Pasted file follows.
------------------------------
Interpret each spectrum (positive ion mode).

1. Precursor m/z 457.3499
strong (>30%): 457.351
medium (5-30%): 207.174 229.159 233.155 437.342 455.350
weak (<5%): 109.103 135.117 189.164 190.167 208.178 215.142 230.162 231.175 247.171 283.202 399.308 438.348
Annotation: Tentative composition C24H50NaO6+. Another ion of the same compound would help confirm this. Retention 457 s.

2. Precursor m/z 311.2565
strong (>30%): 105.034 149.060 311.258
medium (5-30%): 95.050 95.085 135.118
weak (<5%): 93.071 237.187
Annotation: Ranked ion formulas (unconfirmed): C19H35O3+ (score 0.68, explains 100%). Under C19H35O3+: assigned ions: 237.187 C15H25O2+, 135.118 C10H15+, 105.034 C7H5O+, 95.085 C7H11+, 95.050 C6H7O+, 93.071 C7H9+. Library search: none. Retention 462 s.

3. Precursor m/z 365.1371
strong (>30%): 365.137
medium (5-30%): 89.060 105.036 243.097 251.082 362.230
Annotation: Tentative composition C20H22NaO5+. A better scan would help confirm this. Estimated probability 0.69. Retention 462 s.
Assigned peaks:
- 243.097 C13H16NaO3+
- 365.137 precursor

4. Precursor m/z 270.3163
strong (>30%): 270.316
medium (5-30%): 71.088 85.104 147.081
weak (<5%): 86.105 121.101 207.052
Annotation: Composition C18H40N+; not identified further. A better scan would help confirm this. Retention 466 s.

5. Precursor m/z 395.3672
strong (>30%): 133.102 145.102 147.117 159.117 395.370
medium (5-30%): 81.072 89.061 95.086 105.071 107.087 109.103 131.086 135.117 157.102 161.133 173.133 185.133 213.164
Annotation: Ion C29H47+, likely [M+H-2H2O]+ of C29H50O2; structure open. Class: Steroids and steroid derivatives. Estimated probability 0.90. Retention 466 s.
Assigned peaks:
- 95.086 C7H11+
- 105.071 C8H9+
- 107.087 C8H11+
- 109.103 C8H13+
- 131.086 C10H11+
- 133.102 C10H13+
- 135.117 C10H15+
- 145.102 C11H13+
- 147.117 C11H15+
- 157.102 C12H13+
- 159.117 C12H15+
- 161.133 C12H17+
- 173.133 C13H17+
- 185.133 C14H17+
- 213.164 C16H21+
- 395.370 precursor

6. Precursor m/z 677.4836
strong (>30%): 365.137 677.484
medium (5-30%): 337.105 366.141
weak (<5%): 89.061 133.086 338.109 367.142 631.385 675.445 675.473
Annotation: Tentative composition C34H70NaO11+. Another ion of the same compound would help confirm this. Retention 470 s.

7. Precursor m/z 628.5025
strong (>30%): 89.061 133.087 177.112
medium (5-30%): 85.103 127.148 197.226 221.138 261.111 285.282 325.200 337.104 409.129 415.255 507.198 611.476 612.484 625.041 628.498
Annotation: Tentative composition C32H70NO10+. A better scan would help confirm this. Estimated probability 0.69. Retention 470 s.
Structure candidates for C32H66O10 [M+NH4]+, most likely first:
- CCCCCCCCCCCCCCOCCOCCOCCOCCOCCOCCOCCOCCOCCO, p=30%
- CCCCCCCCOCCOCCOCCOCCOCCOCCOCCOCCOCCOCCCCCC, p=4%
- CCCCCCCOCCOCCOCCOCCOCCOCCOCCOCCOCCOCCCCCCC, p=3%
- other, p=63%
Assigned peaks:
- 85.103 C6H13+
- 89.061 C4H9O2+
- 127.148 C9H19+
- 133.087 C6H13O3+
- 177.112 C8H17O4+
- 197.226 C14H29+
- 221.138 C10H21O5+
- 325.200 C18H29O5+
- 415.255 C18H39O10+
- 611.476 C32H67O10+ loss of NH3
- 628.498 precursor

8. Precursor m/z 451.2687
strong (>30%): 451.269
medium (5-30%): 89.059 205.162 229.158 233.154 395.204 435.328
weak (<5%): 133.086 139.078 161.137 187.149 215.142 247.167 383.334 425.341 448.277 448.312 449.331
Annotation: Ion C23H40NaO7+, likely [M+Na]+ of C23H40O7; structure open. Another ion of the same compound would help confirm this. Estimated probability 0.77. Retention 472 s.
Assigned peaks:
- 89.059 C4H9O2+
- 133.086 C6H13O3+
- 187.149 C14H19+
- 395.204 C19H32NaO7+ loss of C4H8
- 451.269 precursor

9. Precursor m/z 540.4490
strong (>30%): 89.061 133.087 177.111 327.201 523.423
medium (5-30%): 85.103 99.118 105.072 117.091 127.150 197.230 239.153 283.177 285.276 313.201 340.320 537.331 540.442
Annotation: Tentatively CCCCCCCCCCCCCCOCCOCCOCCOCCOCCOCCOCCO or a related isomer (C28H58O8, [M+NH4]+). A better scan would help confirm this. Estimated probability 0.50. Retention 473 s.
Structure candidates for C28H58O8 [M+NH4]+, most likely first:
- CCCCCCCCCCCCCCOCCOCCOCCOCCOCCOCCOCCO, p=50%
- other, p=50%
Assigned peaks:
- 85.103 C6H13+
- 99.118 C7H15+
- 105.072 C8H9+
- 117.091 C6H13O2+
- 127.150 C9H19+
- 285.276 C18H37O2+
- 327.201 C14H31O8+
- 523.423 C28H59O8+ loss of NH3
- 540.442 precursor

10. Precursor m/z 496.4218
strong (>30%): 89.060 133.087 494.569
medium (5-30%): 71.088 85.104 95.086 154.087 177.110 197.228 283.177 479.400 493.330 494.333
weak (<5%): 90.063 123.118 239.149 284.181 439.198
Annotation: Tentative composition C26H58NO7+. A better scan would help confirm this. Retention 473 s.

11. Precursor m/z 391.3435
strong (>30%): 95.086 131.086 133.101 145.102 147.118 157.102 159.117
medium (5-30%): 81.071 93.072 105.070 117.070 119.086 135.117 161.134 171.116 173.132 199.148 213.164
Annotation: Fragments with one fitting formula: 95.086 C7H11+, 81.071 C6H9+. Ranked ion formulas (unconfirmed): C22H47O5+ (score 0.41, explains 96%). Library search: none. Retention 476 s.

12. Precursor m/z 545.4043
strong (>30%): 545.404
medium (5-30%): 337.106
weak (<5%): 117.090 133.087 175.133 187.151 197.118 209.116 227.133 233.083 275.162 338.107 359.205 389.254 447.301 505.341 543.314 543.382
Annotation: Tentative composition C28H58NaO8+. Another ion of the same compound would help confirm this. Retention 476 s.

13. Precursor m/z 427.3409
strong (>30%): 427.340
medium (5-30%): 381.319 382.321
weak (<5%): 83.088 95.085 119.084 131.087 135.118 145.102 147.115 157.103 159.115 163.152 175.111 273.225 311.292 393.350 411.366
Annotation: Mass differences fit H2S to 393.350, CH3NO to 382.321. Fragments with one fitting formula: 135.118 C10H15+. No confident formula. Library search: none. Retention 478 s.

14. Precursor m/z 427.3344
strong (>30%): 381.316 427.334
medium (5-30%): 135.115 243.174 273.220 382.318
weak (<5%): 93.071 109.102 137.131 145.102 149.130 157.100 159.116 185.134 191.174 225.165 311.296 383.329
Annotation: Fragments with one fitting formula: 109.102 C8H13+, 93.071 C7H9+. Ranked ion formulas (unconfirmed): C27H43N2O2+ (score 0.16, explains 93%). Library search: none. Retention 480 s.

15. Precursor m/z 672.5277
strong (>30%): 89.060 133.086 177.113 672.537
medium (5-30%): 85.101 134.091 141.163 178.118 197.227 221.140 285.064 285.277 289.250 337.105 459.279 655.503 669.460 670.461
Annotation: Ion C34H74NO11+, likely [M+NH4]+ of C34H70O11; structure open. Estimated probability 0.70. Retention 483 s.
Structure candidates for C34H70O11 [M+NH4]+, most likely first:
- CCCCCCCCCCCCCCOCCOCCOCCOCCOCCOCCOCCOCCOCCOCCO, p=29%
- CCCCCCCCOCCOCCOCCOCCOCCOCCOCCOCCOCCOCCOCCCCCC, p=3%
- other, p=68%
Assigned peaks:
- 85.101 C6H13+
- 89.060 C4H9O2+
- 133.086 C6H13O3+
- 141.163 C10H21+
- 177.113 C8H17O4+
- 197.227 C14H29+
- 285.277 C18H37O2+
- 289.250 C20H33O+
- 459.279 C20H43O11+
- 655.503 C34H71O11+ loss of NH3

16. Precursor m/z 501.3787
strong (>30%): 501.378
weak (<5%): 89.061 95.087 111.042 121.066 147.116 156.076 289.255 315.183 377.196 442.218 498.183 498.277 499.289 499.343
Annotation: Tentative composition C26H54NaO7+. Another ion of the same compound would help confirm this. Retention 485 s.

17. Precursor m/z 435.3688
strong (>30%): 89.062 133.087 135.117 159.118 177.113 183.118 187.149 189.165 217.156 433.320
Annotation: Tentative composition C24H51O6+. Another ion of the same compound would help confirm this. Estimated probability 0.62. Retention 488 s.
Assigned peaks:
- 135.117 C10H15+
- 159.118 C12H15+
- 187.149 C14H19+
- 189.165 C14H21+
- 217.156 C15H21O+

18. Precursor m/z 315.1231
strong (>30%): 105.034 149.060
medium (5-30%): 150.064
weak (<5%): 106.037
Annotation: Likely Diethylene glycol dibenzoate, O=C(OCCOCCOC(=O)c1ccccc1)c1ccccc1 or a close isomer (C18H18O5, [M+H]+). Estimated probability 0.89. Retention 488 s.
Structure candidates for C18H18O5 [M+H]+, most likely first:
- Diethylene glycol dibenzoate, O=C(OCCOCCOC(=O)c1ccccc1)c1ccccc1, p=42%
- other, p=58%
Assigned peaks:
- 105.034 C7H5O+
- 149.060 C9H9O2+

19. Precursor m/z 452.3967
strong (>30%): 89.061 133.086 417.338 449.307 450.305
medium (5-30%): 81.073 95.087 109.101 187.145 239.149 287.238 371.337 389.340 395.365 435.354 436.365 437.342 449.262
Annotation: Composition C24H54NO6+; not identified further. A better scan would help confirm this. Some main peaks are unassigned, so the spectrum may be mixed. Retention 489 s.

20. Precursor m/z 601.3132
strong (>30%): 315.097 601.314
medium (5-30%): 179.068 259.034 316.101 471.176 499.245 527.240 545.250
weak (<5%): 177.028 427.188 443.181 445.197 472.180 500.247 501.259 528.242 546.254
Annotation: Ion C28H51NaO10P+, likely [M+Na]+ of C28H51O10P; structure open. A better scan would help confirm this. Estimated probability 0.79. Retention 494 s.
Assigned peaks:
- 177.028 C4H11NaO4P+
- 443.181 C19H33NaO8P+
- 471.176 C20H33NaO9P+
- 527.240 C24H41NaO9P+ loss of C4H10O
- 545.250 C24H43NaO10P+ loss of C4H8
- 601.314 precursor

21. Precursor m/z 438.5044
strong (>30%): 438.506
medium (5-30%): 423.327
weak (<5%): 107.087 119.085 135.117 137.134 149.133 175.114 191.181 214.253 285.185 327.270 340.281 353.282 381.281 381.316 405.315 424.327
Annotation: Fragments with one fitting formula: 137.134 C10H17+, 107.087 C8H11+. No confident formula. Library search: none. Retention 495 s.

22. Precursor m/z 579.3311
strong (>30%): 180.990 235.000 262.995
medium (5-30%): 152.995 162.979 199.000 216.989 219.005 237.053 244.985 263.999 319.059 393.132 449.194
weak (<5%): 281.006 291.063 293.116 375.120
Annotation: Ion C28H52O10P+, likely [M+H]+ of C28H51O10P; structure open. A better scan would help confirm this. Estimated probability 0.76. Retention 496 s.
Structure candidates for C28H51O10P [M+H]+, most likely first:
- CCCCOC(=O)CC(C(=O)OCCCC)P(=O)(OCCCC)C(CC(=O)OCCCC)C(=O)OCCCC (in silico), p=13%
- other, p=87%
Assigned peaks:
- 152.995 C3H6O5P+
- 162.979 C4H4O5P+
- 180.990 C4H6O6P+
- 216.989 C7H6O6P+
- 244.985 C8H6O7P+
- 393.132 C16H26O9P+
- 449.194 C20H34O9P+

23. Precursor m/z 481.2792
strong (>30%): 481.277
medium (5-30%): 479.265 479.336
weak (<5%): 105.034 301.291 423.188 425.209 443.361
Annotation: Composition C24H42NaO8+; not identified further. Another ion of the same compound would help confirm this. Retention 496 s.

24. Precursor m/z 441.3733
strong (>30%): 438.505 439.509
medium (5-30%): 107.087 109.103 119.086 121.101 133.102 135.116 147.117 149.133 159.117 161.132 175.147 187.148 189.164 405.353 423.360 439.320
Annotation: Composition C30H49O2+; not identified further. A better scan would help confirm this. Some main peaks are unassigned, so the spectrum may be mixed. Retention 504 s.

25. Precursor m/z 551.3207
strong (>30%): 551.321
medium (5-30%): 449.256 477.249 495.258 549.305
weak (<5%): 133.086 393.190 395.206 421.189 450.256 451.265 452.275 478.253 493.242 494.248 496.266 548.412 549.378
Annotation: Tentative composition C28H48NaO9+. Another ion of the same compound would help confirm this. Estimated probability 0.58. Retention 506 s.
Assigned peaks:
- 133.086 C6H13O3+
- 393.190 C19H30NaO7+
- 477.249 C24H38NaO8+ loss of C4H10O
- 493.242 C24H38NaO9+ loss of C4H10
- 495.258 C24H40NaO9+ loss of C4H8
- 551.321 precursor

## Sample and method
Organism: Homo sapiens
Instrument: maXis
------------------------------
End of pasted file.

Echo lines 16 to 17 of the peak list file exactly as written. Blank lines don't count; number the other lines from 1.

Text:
Assigned peaks:
- 243.097 C13H16NaO3+